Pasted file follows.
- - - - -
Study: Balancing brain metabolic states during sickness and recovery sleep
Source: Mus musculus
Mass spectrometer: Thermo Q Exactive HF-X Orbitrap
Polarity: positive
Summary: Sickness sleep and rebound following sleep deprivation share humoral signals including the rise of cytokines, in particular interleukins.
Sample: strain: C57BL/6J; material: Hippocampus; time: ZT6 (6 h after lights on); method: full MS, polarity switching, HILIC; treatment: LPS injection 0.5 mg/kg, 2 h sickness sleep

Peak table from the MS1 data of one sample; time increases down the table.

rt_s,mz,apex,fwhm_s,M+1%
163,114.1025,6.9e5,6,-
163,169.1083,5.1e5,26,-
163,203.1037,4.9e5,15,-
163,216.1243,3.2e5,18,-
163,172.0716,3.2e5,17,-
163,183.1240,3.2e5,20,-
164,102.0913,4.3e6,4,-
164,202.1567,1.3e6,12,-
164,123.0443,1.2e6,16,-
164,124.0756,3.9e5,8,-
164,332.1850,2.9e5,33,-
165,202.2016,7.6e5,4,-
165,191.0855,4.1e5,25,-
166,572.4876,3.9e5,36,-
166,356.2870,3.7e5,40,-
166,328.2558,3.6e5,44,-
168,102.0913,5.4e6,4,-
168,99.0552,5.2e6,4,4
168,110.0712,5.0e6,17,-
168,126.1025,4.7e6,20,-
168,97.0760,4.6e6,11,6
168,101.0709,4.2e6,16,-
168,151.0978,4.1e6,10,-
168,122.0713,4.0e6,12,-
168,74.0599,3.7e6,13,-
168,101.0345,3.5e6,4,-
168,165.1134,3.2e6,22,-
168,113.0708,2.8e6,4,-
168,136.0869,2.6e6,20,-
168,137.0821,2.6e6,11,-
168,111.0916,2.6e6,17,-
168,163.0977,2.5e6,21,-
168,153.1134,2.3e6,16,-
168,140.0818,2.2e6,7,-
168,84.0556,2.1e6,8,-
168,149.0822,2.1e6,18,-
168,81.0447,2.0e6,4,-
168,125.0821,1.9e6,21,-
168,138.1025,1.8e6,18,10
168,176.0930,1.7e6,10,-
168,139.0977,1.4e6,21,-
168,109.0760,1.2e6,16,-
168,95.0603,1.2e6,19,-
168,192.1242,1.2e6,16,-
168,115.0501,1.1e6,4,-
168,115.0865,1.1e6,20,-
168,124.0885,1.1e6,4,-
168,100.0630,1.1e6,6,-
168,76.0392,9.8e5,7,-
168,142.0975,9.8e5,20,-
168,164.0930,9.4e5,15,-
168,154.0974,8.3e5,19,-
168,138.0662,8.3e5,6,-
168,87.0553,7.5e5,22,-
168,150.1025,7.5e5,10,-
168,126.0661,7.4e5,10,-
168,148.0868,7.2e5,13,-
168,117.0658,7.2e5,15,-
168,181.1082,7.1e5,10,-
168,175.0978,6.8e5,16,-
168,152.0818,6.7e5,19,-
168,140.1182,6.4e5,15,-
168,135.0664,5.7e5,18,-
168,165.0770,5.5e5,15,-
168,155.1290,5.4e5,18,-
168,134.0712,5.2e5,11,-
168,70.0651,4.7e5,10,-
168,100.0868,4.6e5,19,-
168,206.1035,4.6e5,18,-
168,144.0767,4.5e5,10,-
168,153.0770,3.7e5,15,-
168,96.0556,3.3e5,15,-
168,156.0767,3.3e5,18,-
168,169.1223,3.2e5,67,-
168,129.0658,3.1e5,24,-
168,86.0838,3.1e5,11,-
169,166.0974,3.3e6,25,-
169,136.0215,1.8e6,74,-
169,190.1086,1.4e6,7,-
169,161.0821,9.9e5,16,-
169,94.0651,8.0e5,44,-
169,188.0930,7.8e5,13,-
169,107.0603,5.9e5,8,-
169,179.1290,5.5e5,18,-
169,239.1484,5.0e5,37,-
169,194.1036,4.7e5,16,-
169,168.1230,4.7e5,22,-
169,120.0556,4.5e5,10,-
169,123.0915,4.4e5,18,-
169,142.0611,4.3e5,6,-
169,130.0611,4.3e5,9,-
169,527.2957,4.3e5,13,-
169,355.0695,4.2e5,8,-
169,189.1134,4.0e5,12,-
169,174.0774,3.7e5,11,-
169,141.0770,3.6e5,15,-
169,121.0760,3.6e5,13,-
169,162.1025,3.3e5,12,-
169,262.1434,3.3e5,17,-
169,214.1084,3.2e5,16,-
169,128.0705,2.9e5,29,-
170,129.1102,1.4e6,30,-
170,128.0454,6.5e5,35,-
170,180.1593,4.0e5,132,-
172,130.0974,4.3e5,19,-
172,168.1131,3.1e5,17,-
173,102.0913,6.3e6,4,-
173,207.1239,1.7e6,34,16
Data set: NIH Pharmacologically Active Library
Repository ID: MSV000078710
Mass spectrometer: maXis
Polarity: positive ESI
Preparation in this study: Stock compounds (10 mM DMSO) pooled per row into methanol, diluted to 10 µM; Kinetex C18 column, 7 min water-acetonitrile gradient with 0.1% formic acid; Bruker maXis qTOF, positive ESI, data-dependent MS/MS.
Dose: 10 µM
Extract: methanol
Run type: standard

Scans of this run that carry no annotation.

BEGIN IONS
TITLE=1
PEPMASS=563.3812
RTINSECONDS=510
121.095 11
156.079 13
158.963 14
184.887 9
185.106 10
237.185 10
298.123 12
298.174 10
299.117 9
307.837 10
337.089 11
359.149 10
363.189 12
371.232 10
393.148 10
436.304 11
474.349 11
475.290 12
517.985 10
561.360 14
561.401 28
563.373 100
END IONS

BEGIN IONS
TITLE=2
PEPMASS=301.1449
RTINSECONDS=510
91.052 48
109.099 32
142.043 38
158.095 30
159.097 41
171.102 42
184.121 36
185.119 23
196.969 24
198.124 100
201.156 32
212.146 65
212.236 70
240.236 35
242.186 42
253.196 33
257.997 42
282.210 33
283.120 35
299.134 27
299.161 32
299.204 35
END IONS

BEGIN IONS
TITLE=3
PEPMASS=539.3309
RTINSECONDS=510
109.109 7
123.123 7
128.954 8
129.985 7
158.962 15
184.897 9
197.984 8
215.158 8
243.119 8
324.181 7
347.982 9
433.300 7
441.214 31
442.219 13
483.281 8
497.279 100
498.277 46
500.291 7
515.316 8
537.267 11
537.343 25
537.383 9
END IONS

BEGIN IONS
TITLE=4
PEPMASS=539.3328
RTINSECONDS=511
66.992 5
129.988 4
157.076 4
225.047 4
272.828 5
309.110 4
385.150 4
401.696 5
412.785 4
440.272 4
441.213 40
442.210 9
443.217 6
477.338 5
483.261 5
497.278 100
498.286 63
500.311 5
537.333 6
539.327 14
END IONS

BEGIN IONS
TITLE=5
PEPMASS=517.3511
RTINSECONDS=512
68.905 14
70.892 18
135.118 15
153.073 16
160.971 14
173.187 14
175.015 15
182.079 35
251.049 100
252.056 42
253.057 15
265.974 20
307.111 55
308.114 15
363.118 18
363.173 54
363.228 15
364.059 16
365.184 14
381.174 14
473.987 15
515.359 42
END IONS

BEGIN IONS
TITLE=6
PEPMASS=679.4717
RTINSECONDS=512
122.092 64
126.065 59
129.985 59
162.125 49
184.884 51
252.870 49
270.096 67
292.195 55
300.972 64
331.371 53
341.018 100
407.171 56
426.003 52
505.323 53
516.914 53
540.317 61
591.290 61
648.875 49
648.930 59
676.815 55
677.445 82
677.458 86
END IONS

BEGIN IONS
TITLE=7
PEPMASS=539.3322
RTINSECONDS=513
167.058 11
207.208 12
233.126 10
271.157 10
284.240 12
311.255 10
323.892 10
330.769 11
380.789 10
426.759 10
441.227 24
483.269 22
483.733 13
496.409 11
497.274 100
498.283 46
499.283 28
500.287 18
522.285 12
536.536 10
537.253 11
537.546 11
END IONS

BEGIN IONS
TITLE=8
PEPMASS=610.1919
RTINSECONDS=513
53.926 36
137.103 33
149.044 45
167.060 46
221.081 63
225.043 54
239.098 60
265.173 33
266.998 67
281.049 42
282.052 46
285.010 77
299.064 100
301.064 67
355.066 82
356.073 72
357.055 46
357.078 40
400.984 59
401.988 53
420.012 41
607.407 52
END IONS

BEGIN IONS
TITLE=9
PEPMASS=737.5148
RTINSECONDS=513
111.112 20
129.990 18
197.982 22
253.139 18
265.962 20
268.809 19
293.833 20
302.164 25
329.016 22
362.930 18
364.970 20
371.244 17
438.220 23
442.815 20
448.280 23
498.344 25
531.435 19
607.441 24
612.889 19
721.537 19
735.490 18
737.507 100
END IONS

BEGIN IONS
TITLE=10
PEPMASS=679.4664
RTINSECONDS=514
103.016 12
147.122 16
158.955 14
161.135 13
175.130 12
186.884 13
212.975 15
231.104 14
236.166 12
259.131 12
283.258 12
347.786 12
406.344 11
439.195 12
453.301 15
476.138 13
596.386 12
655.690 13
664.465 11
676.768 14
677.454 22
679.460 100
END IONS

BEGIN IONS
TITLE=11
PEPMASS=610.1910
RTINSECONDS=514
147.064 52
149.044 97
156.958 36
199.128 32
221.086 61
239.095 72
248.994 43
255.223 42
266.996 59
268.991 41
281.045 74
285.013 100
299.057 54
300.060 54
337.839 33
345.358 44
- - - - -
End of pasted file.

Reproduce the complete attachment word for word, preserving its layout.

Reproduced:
Study: Balancing brain metabolic states during sickness and recovery sleep
Source: Mus musculus
Mass spectrometer: Thermo Q Exactive HF-X Orbitrap
Polarity: positive
Summary: Sickness sleep and rebound following sleep deprivation share humoral signals including the rise of cytokines, in particular interleukins.
Sample: strain: C57BL/6J; material: Hippocampus; time: ZT6 (6 h after lights on); method: full MS, polarity switching, HILIC; treatment: LPS injection 0.5 mg/kg, 2 h sickness sleep

Peak table from the MS1 data of one sample; time increases down the table.

rt_s,mz,apex,fwhm_s,M+1%
163,114.1025,6.9e5,6,-
163,169.1083,5.1e5,26,-
163,203.1037,4.9e5,15,-
163,216.1243,3.2e5,18,-
163,172.0716,3.2e5,17,-
163,183.1240,3.2e5,20,-
164,102.0913,4.3e6,4,-
164,202.1567,1.3e6,12,-
164,123.0443,1.2e6,16,-
164,124.0756,3.9e5,8,-
164,332.1850,2.9e5,33,-
165,202.2016,7.6e5,4,-
165,191.0855,4.1e5,25,-
166,572.4876,3.9e5,36,-
166,356.2870,3.7e5,40,-
166,328.2558,3.6e5,44,-
168,102.0913,5.4e6,4,-
168,99.0552,5.2e6,4,4
168,110.0712,5.0e6,17,-
168,126.1025,4.7e6,20,-
168,97.0760,4.6e6,11,6
168,101.0709,4.2e6,16,-
168,151.0978,4.1e6,10,-
168,122.0713,4.0e6,12,-
168,74.0599,3.7e6,13,-
168,101.0345,3.5e6,4,-
168,165.1134,3.2e6,22,-
168,113.0708,2.8e6,4,-
168,136.0869,2.6e6,20,-
168,137.0821,2.6e6,11,-
168,111.0916,2.6e6,17,-
168,163.0977,2.5e6,21,-
168,153.1134,2.3e6,16,-
168,140.0818,2.2e6,7,-
168,84.0556,2.1e6,8,-
168,149.0822,2.1e6,18,-
168,81.0447,2.0e6,4,-
168,125.0821,1.9e6,21,-
168,138.1025,1.8e6,18,10
168,176.0930,1.7e6,10,-
168,139.0977,1.4e6,21,-
168,109.0760,1.2e6,16,-
168,95.0603,1.2e6,19,-
168,192.1242,1.2e6,16,-
168,115.0501,1.1e6,4,-
168,115.0865,1.1e6,20,-
168,124.0885,1.1e6,4,-
168,100.0630,1.1e6,6,-
168,76.0392,9.8e5,7,-
168,142.0975,9.8e5,20,-
168,164.0930,9.4e5,15,-
168,154.0974,8.3e5,19,-
168,138.0662,8.3e5,6,-
168,87.0553,7.5e5,22,-
168,150.1025,7.5e5,10,-
168,126.0661,7.4e5,10,-
168,148.0868,7.2e5,13,-
168,117.0658,7.2e5,15,-
168,181.1082,7.1e5,10,-
168,175.0978,6.8e5,16,-
168,152.0818,6.7e5,19,-
168,140.1182,6.4e5,15,-
168,135.0664,5.7e5,18,-
168,165.0770,5.5e5,15,-
168,155.1290,5.4e5,18,-
168,134.0712,5.2e5,11,-
168,70.0651,4.7e5,10,-
168,100.0868,4.6e5,19,-
168,206.1035,4.6e5,18,-
168,144.0767,4.5e5,10,-
168,153.0770,3.7e5,15,-
168,96.0556,3.3e5,15,-
168,156.0767,3.3e5,18,-
168,169.1223,3.2e5,67,-
168,129.0658,3.1e5,24,-
168,86.0838,3.1e5,11,-
169,166.0974,3.3e6,25,-
169,136.0215,1.8e6,74,-
169,190.1086,1.4e6,7,-
169,161.0821,9.9e5,16,-
169,94.0651,8.0e5,44,-
169,188.0930,7.8e5,13,-
169,107.0603,5.9e5,8,-
169,179.1290,5.5e5,18,-
169,239.1484,5.0e5,37,-
169,194.1036,4.7e5,16,-
169,168.1230,4.7e5,22,-
169,120.0556,4.5e5,10,-
169,123.0915,4.4e5,18,-
169,142.0611,4.3e5,6,-
169,130.0611,4.3e5,9,-
169,527.2957,4.3e5,13,-
169,355.0695,4.2e5,8,-
169,189.1134,4.0e5,12,-
169,174.0774,3.7e5,11,-
169,141.0770,3.6e5,15,-
169,121.0760,3.6e5,13,-
169,162.1025,3.3e5,12,-
169,262.1434,3.3e5,17,-
169,214.1084,3.2e5,16,-
169,128.0705,2.9e5,29,-
170,129.1102,1.4e6,30,-
170,128.0454,6.5e5,35,-
170,180.1593,4.0e5,132,-
172,130.0974,4.3e5,19,-
172,168.1131,3.1e5,17,-
173,102.0913,6.3e6,4,-
173,207.1239,1.7e6,34,16
Data set: NIH Pharmacologically Active Library
Repository ID: MSV000078710
Mass spectrometer: maXis
Polarity: positive ESI
Preparation in this study: Stock compounds (10 mM DMSO) pooled per row into methanol, diluted to 10 µM; Kinetex C18 column, 7 min water-acetonitrile gradient with 0.1% formic acid; Bruker maXis qTOF, positive ESI, data-dependent MS/MS.
Dose: 10 µM
Extract: methanol
Run type: standard

Scans of this run that carry no annotation.

BEGIN IONS
TITLE=1
PEPMASS=563.3812
RTINSECONDS=510
121.095 11
156.079 13
158.963 14
184.887 9
185.106 10
237.185 10
298.123 12
298.174 10
299.117 9
307.837 10
337.089 11
359.149 10
363.189 12
371.232 10
393.148 10
436.304 11
474.349 11
475.290 12
517.985 10
561.360 14
561.401 28
563.373 100
END IONS

BEGIN IONS
TITLE=2
PEPMASS=301.1449
RTINSECONDS=510
91.052 48
109.099 32
142.043 38
158.095 30
159.097 41
171.102 42
184.121 36
185.119 23
196.969 24
198.124 100
201.156 32
212.146 65
212.236 70
240.236 35
242.186 42
253.196 33
257.997 42
282.210 33
283.120 35
299.134 27
299.161 32
299.204 35
END IONS

BEGIN IONS
TITLE=3
PEPMASS=539.3309
RTINSECONDS=510
109.109 7
123.123 7
128.954 8
129.985 7
158.962 15
184.897 9
197.984 8
215.158 8
243.119 8
324.181 7
347.982 9
433.300 7
441.214 31
442.219 13
483.281 8
497.279 100
498.277 46
500.291 7
515.316 8
537.267 11
537.343 25
537.383 9
END IONS

BEGIN IONS
TITLE=4
PEPMASS=539.3328
RTINSECONDS=511
66.992 5
129.988 4
157.076 4
225.047 4
272.828 5
309.110 4
385.150 4
401.696 5
412.785 4
440.272 4
441.213 40
442.210 9
443.217 6
477.338 5
483.261 5
497.278 100
498.286 63
500.311 5
537.333 6
539.327 14
END IONS

BEGIN IONS
TITLE=5
PEPMASS=517.3511
RTINSECONDS=512
68.905 14
70.892 18
135.118 15
153.073 16
160.971 14
173.187 14
175.015 15
182.079 35
251.049 100
252.056 42
253.057 15
265.974 20
307.111 55
308.114 15
363.118 18
363.173 54
363.228 15
364.059 16
365.184 14
381.174 14
473.987 15
515.359 42
END IONS

BEGIN IONS
TITLE=6
PEPMASS=679.4717
RTINSECONDS=512
122.092 64
126.065 59
129.985 59
162.125 49
184.884 51
252.870 49
270.096 67
292.195 55
300.972 64
331.371 53
341.018 100
407.171 56
426.003 52
505.323 53
516.914 53
540.317 61
591.290 61
648.875 49
648.930 59
676.815 55
677.445 82
677.458 86
END IONS

BEGIN IONS
TITLE=7
PEPMASS=539.3322
RTINSECONDS=513
167.058 11
207.208 12
233.126 10
271.157 10
284.240 12
311.255 10
323.892 10
330.769 11
380.789 10
426.759 10
441.227 24
483.269 22
483.733 13
496.409 11
497.274 100
498.283 46
499.283 28
500.287 18
522.285 12
536.536 10
537.253 11
537.546 11
END IONS

BEGIN IONS
TITLE=8
PEPMASS=610.1919
RTINSECONDS=513
53.926 36
137.103 33
149.044 45
167.060 46
221.081 63
225.043 54
239.098 60
265.173 33
266.998 67
281.049 42
282.052 46
285.010 77
299.064 100
301.064 67
355.066 82
356.073 72
357.055 46
357.078 40
400.984 59
401.988 53
420.012 41
607.407 52
END IONS

BEGIN IONS
TITLE=9
PEPMASS=737.5148
RTINSECONDS=513
111.112 20
129.990 18
197.982 22
253.139 18
265.962 20
268.809 19
293.833 20
302.164 25
329.016 22
362.930 18
364.970 20
371.244 17
438.220 23
442.815 20
448.280 23
498.344 25
531.435 19
607.441 24
612.889 19
721.537 19
735.490 18
737.507 100
END IONS

BEGIN IONS
TITLE=10
PEPMASS=679.4664
RTINSECONDS=514
103.016 12
147.122 16
158.955 14
161.135 13
175.130 12
186.884 13
212.975 15
231.104 14
236.166 12
259.131 12
283.258 12
347.786 12
406.344 11
439.195 12
453.301 15
476.138 13
596.386 12
655.690 13
664.465 11
676.768 14
677.454 22
679.460 100
END IONS

BEGIN IONS
TITLE=11
PEPMASS=610.1910
RTINSECONDS=514
147.064 52
149.044 97
156.958 36
199.128 32
221.086 61
239.095 72
248.994 43
255.223 42
266.996 59
268.991 41
281.045 74
285.013 100
299.057 54
300.060 54
337.839 33
345.358 44